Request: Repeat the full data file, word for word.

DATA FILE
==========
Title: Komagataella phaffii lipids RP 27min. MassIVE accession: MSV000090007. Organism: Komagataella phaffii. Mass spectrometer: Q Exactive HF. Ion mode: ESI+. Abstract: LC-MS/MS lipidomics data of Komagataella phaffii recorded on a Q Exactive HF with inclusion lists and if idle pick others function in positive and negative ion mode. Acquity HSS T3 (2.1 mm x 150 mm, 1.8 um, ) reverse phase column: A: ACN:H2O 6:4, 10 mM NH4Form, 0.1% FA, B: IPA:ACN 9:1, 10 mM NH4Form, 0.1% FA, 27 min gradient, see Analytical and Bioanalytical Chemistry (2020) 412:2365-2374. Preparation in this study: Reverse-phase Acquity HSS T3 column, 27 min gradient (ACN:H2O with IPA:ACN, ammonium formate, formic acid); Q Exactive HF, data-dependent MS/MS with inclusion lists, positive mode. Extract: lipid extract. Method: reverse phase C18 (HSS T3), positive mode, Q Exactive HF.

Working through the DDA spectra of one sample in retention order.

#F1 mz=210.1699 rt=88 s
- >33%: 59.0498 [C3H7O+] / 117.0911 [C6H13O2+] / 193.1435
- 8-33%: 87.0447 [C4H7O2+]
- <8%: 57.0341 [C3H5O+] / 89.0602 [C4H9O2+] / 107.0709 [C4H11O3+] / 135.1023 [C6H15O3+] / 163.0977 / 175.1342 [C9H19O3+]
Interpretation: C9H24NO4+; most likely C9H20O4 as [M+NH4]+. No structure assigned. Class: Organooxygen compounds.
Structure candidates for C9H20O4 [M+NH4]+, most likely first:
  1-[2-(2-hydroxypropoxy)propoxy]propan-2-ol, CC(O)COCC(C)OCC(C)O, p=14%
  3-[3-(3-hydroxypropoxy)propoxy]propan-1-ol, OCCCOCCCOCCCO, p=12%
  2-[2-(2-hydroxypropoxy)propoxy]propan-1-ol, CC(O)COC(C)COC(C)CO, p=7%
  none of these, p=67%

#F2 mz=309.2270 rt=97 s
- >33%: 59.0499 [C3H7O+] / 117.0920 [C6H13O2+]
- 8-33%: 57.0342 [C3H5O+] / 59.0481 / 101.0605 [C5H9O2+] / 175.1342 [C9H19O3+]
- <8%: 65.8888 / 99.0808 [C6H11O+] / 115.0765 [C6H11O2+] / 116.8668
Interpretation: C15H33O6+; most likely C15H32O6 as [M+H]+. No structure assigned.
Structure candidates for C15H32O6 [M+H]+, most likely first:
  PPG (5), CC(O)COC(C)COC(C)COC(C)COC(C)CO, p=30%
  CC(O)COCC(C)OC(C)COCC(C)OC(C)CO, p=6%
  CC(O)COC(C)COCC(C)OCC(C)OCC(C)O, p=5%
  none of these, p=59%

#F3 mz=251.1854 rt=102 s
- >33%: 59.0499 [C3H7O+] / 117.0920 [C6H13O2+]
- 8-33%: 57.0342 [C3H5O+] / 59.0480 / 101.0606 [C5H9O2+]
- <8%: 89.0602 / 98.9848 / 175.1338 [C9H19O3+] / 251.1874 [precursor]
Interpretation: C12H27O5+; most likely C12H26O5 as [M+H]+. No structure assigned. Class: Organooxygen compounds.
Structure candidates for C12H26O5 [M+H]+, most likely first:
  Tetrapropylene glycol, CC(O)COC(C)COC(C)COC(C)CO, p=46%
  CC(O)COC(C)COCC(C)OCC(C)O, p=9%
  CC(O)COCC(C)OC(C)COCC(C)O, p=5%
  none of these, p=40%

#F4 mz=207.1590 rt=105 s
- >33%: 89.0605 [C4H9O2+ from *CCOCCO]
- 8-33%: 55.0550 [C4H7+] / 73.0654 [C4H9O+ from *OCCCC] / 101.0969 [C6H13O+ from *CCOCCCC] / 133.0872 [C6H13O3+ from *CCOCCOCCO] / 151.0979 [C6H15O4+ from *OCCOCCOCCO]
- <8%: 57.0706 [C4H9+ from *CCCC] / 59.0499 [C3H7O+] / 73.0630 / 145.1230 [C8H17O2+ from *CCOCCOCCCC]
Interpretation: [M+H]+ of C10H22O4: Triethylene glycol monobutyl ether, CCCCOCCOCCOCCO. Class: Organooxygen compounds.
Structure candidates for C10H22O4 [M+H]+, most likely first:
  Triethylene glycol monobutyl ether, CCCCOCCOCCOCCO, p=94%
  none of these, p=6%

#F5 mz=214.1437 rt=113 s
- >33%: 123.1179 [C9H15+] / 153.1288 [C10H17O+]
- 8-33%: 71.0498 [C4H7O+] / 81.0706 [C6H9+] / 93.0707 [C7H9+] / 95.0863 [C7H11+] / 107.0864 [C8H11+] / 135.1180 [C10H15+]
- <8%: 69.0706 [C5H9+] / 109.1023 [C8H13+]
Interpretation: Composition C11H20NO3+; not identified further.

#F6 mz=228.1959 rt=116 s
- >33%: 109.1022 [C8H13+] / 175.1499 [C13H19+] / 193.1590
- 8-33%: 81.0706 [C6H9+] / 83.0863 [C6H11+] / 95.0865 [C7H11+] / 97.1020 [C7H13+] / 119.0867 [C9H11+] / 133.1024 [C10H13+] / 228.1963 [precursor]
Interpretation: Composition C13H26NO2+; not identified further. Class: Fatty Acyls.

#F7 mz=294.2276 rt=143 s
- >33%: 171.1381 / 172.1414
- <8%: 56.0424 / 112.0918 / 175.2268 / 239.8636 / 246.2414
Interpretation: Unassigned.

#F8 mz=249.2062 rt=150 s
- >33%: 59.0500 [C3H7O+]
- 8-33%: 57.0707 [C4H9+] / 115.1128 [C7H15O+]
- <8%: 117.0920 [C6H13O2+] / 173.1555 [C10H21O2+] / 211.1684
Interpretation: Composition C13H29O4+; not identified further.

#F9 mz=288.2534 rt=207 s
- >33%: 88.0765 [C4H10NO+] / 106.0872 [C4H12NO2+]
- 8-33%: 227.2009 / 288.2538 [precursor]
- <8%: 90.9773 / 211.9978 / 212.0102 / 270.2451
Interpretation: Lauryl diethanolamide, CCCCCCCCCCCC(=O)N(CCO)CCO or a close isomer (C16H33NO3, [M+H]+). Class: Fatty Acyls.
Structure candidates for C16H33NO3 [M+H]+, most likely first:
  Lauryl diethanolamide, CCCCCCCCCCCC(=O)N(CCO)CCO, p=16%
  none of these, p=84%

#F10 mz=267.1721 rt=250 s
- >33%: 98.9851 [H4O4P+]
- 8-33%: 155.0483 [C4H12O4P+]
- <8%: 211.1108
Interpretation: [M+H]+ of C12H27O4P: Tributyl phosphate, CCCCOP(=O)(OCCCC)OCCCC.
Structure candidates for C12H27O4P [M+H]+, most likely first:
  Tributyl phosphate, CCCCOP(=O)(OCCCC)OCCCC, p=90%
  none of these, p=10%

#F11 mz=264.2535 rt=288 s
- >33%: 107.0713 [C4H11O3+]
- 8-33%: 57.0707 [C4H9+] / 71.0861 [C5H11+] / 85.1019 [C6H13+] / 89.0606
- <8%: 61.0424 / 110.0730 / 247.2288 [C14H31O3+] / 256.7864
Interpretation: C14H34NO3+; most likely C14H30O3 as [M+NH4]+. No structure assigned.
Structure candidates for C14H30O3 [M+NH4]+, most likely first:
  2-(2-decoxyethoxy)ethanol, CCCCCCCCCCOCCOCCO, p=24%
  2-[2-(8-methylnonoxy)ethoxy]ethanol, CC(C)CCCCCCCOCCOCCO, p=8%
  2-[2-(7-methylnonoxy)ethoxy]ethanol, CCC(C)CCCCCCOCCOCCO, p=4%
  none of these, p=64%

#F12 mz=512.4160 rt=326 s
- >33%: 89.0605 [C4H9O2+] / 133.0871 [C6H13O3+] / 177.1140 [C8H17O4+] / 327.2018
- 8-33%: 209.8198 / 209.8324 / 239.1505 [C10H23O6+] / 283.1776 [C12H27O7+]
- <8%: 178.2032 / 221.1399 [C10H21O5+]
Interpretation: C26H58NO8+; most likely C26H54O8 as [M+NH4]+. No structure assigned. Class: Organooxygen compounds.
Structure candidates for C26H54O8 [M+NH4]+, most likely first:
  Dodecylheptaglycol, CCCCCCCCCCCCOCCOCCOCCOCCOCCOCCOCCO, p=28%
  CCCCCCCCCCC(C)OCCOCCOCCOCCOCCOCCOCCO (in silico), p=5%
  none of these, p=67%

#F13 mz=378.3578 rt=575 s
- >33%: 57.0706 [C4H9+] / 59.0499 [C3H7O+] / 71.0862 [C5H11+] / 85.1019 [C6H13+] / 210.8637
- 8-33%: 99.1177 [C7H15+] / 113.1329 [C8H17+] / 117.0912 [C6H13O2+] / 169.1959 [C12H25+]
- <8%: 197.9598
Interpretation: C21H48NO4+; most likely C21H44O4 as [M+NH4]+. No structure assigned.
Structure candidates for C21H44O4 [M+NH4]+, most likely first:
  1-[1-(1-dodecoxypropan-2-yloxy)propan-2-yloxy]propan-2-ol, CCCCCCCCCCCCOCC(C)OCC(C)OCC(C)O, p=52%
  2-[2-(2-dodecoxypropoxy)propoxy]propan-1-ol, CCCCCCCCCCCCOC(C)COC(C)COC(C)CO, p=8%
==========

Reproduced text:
Title: Komagataella phaffii lipids RP 27min. MassIVE accession: MSV000090007. Organism: Komagataella phaffii. Mass spectrometer: Q Exactive HF. Ion mode: ESI+. Abstract: LC-MS/MS lipidomics data of Komagataella phaffii recorded on a Q Exactive HF with inclusion lists and if idle pick others function in positive and negative ion mode. Acquity HSS T3 (2.1 mm x 150 mm, 1.8 um, ) reverse phase column: A: ACN:H2O 6:4, 10 mM NH4Form, 0.1% FA, B: IPA:ACN 9:1, 10 mM NH4Form, 0.1% FA, 27 min gradient, see Analytical and Bioanalytical Chemistry (2020) 412:2365-2374. Preparation in this study: Reverse-phase Acquity HSS T3 column, 27 min gradient (ACN:H2O with IPA:ACN, ammonium formate, formic acid); Q Exactive HF, data-dependent MS/MS with inclusion lists, positive mode. Extract: lipid extract. Method: reverse phase C18 (HSS T3), positive mode, Q Exactive HF.

Working through the DDA spectra of one sample in retention order.

#F1 mz=210.1699 rt=88 s
- >33%: 59.0498 [C3H7O+] / 117.0911 [C6H13O2+] / 193.1435
- 8-33%: 87.0447 [C4H7O2+]
- <8%: 57.0341 [C3H5O+] / 89.0602 [C4H9O2+] / 107.0709 [C4H11O3+] / 135.1023 [C6H15O3+] / 163.0977 / 175.1342 [C9H19O3+]
Interpretation: C9H24NO4+; most likely C9H20O4 as [M+NH4]+. No structure assigned. Class: Organooxygen compounds.
Structure candidates for C9H20O4 [M+NH4]+, most likely first:
  1-[2-(2-hydroxypropoxy)propoxy]propan-2-ol, CC(O)COCC(C)OCC(C)O, p=14%
  3-[3-(3-hydroxypropoxy)propoxy]propan-1-ol, OCCCOCCCOCCCO, p=12%
  2-[2-(2-hydroxypropoxy)propoxy]propan-1-ol, CC(O)COC(C)COC(C)CO, p=7%
  none of these, p=67%

#F2 mz=309.2270 rt=97 s
- >33%: 59.0499 [C3H7O+] / 117.0920 [C6H13O2+]
- 8-33%: 57.0342 [C3H5O+] / 59.0481 / 101.0605 [C5H9O2+] / 175.1342 [C9H19O3+]
- <8%: 65.8888 / 99.0808 [C6H11O+] / 115.0765 [C6H11O2+] / 116.8668
Interpretation: C15H33O6+; most likely C15H32O6 as [M+H]+. No structure assigned.
Structure candidates for C15H32O6 [M+H]+, most likely first:
  PPG (5), CC(O)COC(C)COC(C)COC(C)COC(C)CO, p=30%
  CC(O)COCC(C)OC(C)COCC(C)OC(C)CO, p=6%
  CC(O)COC(C)COCC(C)OCC(C)OCC(C)O, p=5%
  none of these, p=59%

#F3 mz=251.1854 rt=102 s
- >33%: 59.0499 [C3H7O+] / 117.0920 [C6H13O2+]
- 8-33%: 57.0342 [C3H5O+] / 59.0480 / 101.0606 [C5H9O2+]
- <8%: 89.0602 / 98.9848 / 175.1338 [C9H19O3+] / 251.1874 [precursor]
Interpretation: C12H27O5+; most likely C12H26O5 as [M+H]+. No structure assigned. Class: Organooxygen compounds.
Structure candidates for C12H26O5 [M+H]+, most likely first:
  Tetrapropylene glycol, CC(O)COC(C)COC(C)COC(C)CO, p=46%
  CC(O)COC(C)COCC(C)OCC(C)O, p=9%
  CC(O)COCC(C)OC(C)COCC(C)O, p=5%
  none of these, p=40%

#F4 mz=207.1590 rt=105 s
- >33%: 89.0605 [C4H9O2+ from *CCOCCO]
- 8-33%: 55.0550 [C4H7+] / 73.0654 [C4H9O+ from *OCCCC] / 101.0969 [C6H13O+ from *CCOCCCC] / 133.0872 [C6H13O3+ from *CCOCCOCCO] / 151.0979 [C6H15O4+ from *OCCOCCOCCO]
- <8%: 57.0706 [C4H9+ from *CCCC] / 59.0499 [C3H7O+] / 73.0630 / 145.1230 [C8H17O2+ from *CCOCCOCCCC]
Interpretation: [M+H]+ of C10H22O4: Triethylene glycol monobutyl ether, CCCCOCCOCCOCCO. Class: Organooxygen compounds.
Structure candidates for C10H22O4 [M+H]+, most likely first:
  Triethylene glycol monobutyl ether, CCCCOCCOCCOCCO, p=94%
  none of these, p=6%

#F5 mz=214.1437 rt=113 s
- >33%: 123.1179 [C9H15+] / 153.1288 [C10H17O+]
- 8-33%: 71.0498 [C4H7O+] / 81.0706 [C6H9+] / 93.0707 [C7H9+] / 95.0863 [C7H11+] / 107.0864 [C8H11+] / 135.1180 [C10H15+]
- <8%: 69.0706 [C5H9+] / 109.1023 [C8H13+]
Interpretation: Composition C11H20NO3+; not identified further.

#F6 mz=228.1959 rt=116 s
- >33%: 109.1022 [C8H13+] / 175.1499 [C13H19+] / 193.1590
- 8-33%: 81.0706 [C6H9+] / 83.0863 [C6H11+] / 95.0865 [C7H11+] / 97.1020 [C7H13+] / 119.0867 [C9H11+] / 133.1024 [C10H13+] / 228.1963 [precursor]
Interpretation: Composition C13H26NO2+; not identified further. Class: Fatty Acyls.

#F7 mz=294.2276 rt=143 s
- >33%: 171.1381 / 172.1414
- <8%: 56.0424 / 112.0918 / 175.2268 / 239.8636 / 246.2414
Interpretation: Unassigned.

#F8 mz=249.2062 rt=150 s
- >33%: 59.0500 [C3H7O+]
- 8-33%: 57.0707 [C4H9+] / 115.1128 [C7H15O+]
- <8%: 117.0920 [C6H13O2+] / 173.1555 [C10H21O2+] / 211.1684
Interpretation: Composition C13H29O4+; not identified further.

#F9 mz=288.2534 rt=207 s
- >33%: 88.0765 [C4H10NO+] / 106.0872 [C4H12NO2+]
- 8-33%: 227.2009 / 288.2538 [precursor]
- <8%: 90.9773 / 211.9978 / 212.0102 / 270.2451
Interpretation: Lauryl diethanolamide, CCCCCCCCCCCC(=O)N(CCO)CCO or a close isomer (C16H33NO3, [M+H]+). Class: Fatty Acyls.
Structure candidates for C16H33NO3 [M+H]+, most likely first:
  Lauryl diethanolamide, CCCCCCCCCCCC(=O)N(CCO)CCO, p=16%
  none of these, p=84%

#F10 mz=267.1721 rt=250 s
- >33%: 98.9851 [H4O4P+]
- 8-33%: 155.0483 [C4H12O4P+]
- <8%: 211.1108
Interpretation: [M+H]+ of C12H27O4P: Tributyl phosphate, CCCCOP(=O)(OCCCC)OCCCC.
Structure candidates for C12H27O4P [M+H]+, most likely first:
  Tributyl phosphate, CCCCOP(=O)(OCCCC)OCCCC, p=90%
  none of these, p=10%

#F11 mz=264.2535 rt=288 s
- >33%: 107.0713 [C4H11O3+]
- 8-33%: 57.0707 [C4H9+] / 71.0861 [C5H11+] / 85.1019 [C6H13+] / 89.0606
- <8%: 61.0424 / 110.0730 / 247.2288 [C14H31O3+] / 256.7864
Interpretation: C14H34NO3+; most likely C14H30O3 as [M+NH4]+. No structure assigned.
Structure candidates for C14H30O3 [M+NH4]+, most likely first:
  2-(2-decoxyethoxy)ethanol, CCCCCCCCCCOCCOCCO, p=24%
  2-[2-(8-methylnonoxy)ethoxy]ethanol, CC(C)CCCCCCCOCCOCCO, p=8%
  2-[2-(7-methylnonoxy)ethoxy]ethanol, CCC(C)CCCCCCOCCOCCO, p=4%
  none of these, p=64%

#F12 mz=512.4160 rt=326 s
- >33%: 89.0605 [C4H9O2+] / 133.0871 [C6H13O3+] / 177.1140 [C8H17O4+] / 327.2018
- 8-33%: 209.8198 / 209.8324 / 239.1505 [C10H23O6+] / 283.1776 [C12H27O7+]
- <8%: 178.2032 / 221.1399 [C10H21O5+]
Interpretation: C26H58NO8+; most likely C26H54O8 as [M+NH4]+. No structure assigned. Class: Organooxygen compounds.
Structure candidates for C26H54O8 [M+NH4]+, most likely first:
  Dodecylheptaglycol, CCCCCCCCCCCCOCCOCCOCCOCCOCCOCCOCCO, p=28%
  CCCCCCCCCCC(C)OCCOCCOCCOCCOCCOCCOCCO (in silico), p=5%
  none of these, p=67%

#F13 mz=378.3578 rt=575 s
- >33%: 57.0706 [C4H9+] / 59.0499 [C3H7O+] / 71.0862 [C5H11+] / 85.1019 [C6H13+] / 210.8637
- 8-33%: 99.1177 [C7H15+] / 113.1329 [C8H17+] / 117.0912 [C6H13O2+] / 169.1959 [C12H25+]
- <8%: 197.9598
Interpretation: C21H48NO4+; most likely C21H44O4 as [M+NH4]+. No structure assigned.
Structure candidates for C21H44O4 [M+NH4]+, most likely first:
  1-[1-(1-dodecoxypropan-2-yloxy)propan-2-yloxy]propan-2-ol, CCCCCCCCCCCCOCC(C)OCC(C)OCC(C)O, p=52%
  2-[2-(2-dodecoxypropoxy)propoxy]propan-1-ol, CCCCCCCCCCCCOC(C)COC(C)COC(C)CO, p=8%